Il y a donc l’activité de l’activité de lecture-écriture (lettrure) et l’aptitude à comprendre et à utiliser l’information écrite (littératie). Quelques 700 années séparent ces termes et cette appréhension de l’appropriation des objets culturels. Il sont aussi fortement liées par un processus, car c’est bien par un travail répété de lecture et d’écriture que l’on acquiert les connaissances qui permettent l’intelligibilité du monde sensible.

En contexte numérique les dispositifs de communication rendent indissociables les pratiques de lecture-écriture. Quand le « clavier » s’impose au « stylo »,  « l’écran » réuni le « livre » et « la page blanche », les blogs (et autres CMS) proposent un « web inscriptible », les réseaux sociaux négocient la « clôture du texte » et les moteurs de recherche ordonnent le « sommaire »… nos schémas cognitifs, nos pratiques informationnelles et communicationnelles se modifient.

Analyser « la lettrure scientifique à l’ère du numérique » c’est mettre en lumière ce processus, ces modifications en contexte scientifique. Le terme de Lettrure est ici préféré au terme Litteratie pour renforcer l’aspect « littérature savante » énoncé au 13e siècle, mais comme nous l’avons indiqué il s’agit bien de la même démarche reconduite, renouvelée par des techniques intellectuelles et dispositifs de communication.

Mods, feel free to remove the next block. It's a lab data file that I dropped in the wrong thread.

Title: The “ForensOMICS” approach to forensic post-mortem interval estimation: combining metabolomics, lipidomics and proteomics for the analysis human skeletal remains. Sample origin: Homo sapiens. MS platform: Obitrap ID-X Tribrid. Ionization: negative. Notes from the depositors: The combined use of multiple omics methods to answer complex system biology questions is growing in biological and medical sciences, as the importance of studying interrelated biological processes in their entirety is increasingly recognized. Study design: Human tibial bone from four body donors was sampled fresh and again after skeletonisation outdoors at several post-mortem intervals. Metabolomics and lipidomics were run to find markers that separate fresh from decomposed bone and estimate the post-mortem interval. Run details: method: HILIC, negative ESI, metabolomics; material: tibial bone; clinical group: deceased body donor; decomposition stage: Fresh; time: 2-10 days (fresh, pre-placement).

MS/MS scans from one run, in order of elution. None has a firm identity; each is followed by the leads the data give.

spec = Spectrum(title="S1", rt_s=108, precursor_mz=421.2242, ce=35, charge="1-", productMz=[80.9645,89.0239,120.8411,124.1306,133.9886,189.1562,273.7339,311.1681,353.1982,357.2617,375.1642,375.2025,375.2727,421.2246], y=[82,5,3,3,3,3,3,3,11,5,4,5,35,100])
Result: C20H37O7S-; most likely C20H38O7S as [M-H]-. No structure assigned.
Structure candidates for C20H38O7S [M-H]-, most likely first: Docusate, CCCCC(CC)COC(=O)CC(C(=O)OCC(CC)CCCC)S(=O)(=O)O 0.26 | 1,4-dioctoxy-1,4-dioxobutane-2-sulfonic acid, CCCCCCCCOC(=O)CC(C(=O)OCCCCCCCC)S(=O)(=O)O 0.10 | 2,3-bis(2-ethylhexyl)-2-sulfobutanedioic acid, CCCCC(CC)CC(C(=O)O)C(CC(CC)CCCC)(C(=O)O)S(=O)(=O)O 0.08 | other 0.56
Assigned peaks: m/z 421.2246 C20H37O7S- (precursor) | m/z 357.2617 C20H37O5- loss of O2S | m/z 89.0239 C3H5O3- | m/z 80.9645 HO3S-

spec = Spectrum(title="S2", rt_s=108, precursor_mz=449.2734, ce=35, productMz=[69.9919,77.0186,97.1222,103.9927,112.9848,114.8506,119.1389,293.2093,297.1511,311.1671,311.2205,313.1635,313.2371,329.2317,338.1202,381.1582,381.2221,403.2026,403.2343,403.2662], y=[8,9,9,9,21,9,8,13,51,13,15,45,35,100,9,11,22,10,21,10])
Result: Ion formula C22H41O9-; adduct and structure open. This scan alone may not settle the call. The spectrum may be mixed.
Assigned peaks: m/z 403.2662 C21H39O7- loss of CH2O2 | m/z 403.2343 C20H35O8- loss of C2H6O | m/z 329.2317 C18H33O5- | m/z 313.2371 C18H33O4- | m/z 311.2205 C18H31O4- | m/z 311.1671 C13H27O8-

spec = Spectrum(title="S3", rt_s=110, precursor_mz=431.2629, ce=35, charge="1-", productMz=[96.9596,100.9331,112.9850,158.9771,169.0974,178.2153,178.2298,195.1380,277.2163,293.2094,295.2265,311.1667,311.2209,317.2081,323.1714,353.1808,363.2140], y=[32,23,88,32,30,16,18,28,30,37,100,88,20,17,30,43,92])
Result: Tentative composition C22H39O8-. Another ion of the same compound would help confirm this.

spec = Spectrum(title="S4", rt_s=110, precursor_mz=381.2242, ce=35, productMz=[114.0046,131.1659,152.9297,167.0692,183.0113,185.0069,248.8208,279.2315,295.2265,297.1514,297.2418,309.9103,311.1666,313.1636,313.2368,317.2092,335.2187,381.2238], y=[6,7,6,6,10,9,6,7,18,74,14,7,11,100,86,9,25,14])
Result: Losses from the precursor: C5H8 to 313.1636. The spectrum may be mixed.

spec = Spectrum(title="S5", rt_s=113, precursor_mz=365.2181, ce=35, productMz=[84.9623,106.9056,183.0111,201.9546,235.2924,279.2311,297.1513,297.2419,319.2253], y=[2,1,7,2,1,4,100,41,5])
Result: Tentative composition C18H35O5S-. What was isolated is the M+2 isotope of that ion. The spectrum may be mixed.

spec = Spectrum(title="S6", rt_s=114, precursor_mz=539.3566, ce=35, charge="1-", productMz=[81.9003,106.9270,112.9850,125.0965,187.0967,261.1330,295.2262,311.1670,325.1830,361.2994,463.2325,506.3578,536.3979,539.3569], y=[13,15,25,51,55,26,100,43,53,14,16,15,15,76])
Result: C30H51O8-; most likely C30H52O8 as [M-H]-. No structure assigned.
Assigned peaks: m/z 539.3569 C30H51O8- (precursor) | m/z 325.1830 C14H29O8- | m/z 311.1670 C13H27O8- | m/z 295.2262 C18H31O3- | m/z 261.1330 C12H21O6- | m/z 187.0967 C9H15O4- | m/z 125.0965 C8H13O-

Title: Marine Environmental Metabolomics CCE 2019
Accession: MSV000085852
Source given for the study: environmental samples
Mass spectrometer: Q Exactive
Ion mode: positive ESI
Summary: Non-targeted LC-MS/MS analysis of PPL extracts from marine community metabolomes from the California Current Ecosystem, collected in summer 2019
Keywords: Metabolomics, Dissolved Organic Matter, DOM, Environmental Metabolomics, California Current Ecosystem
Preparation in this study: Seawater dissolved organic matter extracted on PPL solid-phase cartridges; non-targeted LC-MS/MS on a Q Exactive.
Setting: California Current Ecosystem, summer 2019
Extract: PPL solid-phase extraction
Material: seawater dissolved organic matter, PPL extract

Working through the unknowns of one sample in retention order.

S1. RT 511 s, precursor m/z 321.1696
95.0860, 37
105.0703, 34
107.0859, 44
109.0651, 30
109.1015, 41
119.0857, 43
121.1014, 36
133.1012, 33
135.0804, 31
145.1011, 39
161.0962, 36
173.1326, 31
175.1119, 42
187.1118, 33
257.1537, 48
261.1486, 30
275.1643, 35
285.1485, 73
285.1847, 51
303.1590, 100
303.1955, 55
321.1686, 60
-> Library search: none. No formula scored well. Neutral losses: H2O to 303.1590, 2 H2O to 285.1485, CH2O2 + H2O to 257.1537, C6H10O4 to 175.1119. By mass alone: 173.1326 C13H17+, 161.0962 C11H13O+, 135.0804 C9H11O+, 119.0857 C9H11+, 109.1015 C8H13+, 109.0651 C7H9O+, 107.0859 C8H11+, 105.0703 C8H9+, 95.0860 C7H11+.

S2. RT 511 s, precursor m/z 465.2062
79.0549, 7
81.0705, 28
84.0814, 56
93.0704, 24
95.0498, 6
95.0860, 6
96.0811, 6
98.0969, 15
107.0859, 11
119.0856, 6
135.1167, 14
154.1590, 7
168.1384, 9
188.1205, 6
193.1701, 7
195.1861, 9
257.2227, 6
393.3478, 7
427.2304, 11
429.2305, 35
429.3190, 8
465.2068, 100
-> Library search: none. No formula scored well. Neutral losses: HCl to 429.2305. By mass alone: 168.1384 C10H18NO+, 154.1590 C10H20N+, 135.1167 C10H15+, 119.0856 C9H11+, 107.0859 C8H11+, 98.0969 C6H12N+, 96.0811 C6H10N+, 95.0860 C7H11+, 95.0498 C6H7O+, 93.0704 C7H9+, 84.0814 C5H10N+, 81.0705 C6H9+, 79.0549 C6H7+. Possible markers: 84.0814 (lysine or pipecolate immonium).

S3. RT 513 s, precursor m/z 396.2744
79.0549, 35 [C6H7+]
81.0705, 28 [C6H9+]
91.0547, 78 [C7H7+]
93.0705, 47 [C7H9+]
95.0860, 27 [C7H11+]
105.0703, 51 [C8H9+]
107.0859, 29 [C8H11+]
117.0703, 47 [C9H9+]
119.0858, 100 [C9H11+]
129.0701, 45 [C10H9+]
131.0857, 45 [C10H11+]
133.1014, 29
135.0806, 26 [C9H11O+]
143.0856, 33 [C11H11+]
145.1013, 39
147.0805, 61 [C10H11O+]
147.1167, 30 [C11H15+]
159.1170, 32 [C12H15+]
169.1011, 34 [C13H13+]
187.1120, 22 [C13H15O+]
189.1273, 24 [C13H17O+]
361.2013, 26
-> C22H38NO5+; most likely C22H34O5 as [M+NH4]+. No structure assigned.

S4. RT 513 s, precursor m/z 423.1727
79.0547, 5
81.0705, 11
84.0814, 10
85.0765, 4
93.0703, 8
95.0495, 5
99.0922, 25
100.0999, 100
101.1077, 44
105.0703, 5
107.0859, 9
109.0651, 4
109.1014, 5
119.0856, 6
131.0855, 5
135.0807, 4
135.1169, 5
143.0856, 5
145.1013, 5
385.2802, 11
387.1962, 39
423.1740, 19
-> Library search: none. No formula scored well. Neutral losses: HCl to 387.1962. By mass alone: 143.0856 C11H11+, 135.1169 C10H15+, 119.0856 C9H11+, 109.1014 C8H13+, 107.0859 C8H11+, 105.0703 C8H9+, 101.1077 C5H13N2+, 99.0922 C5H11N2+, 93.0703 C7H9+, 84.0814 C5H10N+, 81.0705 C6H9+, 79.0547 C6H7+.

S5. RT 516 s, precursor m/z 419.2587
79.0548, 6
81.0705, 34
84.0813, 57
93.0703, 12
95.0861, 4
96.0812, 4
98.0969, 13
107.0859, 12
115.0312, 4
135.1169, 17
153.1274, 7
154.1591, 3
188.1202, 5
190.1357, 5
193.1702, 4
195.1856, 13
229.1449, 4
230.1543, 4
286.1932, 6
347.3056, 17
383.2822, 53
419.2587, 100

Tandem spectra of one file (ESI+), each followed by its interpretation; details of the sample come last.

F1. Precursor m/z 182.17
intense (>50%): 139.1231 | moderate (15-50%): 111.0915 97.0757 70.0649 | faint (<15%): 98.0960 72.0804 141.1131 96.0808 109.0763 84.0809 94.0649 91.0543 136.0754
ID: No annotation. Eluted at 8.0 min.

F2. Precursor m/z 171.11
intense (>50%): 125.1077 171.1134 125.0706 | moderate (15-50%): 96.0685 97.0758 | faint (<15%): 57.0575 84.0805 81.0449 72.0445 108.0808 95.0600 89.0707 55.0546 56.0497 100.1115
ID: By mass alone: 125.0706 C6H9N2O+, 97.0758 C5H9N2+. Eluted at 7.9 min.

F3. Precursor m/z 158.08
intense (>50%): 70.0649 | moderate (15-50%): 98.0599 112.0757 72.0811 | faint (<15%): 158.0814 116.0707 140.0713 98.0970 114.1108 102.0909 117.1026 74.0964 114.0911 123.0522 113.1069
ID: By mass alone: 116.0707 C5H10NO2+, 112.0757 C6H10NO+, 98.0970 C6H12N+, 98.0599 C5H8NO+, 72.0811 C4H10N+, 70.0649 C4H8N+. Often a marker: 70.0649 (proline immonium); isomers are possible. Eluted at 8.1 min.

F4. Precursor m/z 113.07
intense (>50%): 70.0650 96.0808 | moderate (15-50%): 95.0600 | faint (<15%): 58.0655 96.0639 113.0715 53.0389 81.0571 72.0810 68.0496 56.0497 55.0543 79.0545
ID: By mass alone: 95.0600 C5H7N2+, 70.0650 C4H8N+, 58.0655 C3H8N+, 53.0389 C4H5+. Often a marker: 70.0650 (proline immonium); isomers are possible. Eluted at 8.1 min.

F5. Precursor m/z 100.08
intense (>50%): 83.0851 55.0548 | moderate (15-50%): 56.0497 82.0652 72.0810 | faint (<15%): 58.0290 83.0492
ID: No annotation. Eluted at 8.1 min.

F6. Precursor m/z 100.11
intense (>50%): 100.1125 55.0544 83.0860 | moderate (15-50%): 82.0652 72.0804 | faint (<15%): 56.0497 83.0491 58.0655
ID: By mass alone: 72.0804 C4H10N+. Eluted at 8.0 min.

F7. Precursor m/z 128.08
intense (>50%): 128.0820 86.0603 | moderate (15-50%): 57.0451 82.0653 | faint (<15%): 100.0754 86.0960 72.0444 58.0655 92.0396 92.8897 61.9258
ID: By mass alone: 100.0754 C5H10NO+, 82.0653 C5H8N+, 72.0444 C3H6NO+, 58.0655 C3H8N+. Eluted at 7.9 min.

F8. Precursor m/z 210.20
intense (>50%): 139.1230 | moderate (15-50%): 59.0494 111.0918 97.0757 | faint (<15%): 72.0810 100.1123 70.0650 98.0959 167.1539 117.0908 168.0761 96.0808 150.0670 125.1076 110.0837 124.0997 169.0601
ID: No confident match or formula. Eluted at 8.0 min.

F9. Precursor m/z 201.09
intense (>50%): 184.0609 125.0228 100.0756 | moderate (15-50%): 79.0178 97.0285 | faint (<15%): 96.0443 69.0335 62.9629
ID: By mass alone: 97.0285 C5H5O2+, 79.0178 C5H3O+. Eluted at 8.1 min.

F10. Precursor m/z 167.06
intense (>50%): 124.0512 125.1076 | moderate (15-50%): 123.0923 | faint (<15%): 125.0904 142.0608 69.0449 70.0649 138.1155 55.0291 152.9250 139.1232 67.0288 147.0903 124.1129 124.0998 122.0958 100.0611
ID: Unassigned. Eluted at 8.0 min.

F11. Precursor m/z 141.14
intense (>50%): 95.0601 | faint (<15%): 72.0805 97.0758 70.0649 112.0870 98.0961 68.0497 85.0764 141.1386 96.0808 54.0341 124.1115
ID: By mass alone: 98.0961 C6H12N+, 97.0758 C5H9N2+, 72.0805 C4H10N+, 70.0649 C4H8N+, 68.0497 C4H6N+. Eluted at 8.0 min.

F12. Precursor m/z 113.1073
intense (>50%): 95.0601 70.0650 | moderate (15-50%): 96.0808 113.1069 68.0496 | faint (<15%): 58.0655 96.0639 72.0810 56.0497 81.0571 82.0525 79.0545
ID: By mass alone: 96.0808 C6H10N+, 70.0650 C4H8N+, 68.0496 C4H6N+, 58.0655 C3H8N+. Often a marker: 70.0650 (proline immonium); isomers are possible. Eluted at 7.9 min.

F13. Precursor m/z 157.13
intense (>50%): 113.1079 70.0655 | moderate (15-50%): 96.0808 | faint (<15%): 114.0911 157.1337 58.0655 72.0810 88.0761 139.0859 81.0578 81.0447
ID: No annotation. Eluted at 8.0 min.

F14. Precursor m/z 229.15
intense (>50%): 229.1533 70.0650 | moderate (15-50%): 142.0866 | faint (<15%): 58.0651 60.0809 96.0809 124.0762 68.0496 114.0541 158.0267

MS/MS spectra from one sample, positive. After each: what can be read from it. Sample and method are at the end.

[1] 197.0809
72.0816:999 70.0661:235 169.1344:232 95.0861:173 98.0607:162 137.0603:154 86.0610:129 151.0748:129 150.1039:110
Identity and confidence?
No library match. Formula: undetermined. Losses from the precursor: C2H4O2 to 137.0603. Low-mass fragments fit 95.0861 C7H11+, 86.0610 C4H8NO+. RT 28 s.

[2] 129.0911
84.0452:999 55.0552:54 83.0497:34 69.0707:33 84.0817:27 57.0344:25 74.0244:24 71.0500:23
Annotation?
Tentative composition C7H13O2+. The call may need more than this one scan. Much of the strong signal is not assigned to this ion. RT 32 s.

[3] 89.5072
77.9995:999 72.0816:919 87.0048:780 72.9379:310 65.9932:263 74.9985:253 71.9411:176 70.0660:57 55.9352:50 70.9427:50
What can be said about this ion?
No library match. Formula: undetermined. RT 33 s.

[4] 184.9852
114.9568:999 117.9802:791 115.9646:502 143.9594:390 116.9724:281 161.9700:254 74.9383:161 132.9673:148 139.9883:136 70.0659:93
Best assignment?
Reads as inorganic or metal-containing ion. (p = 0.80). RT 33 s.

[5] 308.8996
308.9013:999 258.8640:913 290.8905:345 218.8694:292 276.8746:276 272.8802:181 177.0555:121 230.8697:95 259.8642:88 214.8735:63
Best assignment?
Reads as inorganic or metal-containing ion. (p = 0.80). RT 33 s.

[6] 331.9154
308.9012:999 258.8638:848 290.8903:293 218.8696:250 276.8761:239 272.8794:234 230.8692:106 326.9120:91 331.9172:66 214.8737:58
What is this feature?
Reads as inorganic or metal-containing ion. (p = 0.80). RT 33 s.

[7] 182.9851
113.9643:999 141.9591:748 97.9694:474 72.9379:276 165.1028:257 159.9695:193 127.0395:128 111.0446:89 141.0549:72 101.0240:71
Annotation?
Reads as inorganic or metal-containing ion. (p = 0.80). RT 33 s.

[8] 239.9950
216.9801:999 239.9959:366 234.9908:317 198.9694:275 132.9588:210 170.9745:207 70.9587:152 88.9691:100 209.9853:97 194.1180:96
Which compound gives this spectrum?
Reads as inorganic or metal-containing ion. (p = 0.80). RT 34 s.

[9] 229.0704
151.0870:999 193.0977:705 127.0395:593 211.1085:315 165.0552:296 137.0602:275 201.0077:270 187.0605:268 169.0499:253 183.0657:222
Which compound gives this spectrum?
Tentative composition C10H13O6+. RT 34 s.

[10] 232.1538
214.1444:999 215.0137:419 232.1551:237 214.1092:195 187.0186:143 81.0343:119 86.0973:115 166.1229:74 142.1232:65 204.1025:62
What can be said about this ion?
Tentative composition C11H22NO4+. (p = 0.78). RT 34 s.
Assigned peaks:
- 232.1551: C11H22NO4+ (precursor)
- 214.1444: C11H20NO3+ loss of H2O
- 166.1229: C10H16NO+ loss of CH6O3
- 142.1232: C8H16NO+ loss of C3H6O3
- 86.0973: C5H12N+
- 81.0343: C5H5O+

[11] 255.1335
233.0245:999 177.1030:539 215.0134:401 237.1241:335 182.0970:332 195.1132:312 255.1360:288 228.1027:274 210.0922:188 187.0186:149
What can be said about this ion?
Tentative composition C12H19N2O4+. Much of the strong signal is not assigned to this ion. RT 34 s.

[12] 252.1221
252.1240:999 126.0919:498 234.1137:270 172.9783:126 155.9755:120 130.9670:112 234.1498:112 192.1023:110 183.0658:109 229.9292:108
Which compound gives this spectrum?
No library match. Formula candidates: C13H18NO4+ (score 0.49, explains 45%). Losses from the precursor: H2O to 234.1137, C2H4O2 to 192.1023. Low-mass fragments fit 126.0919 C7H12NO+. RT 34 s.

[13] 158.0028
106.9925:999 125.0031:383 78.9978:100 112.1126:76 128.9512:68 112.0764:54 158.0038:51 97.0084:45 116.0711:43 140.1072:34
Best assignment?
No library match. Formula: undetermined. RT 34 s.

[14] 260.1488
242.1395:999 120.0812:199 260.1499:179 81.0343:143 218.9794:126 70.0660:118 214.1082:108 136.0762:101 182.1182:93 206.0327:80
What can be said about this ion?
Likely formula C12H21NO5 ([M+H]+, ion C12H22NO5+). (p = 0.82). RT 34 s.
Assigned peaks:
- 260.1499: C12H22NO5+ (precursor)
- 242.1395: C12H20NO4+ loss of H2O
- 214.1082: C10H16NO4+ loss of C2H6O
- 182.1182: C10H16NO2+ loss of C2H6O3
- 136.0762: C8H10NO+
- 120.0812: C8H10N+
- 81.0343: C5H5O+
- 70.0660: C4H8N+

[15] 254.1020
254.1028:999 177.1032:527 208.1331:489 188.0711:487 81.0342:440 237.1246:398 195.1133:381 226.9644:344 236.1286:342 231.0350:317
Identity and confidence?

URL : Publicisations, lettrures scientifiques et évolutions des modes éditoriaux

Alternative location : https://archivesic.ccsd.cnrs.fr/sic_01438208

Le blog de recherche comme journal de bord informatique. Un soutien à la réflexivité, à l’analyse, à la communication et à la scientificité?

Auteur/Author : Christophe Lejeune

En recherche qualitative, le journal de bord permet aux chercheurs de se rappeler leurs observations, de réfléchir à leurs pratiques et de catalyser leurs analyses via l’écriture. Patiente et personnelle, sa rédaction est solitaire et son contenu reste privé.

Pour leur part, les blogs de recherche mobilisent l’écriture pour expliciter publiquement les questions, les résultats intermédiaires et le cheminement des chercheurs. Adossé aux pratiques de publication sur les blogs scientifiques, un journal de bord informatisé peut se doter de différents niveaux de publicité : certaines notes restent privées, d’autres s’élaborent au sein de l’équipe de recherche, d’autres encore sont accessibles aux commanditaires ou aux informateurs, les dernières enfin sont publiques.

Outre ses vertus de coordination du travail collectif, une telle plateforme permettrait d’expliciter publiquement le parcours de recherche et, ce faisant, de démontrer la scientificité des recherches qualitatives.

URL : http://www.recherche-qualitative.qc.ca/documents/files/revue/hors_serie/HS-20/rq-hs-20-lejeune.pdf

Research Data Reusability: Conceptual Foundations, Barriers and Enabling Technologies

Author : Costantino Thanos

High-throughput scientific instruments are generating massive amounts of data. Today, one of the main challenges faced by researchers is to make the best use of the world’s growing wealth of data. Data (re)usability is becoming a distinct characteristic of modern scientific practice.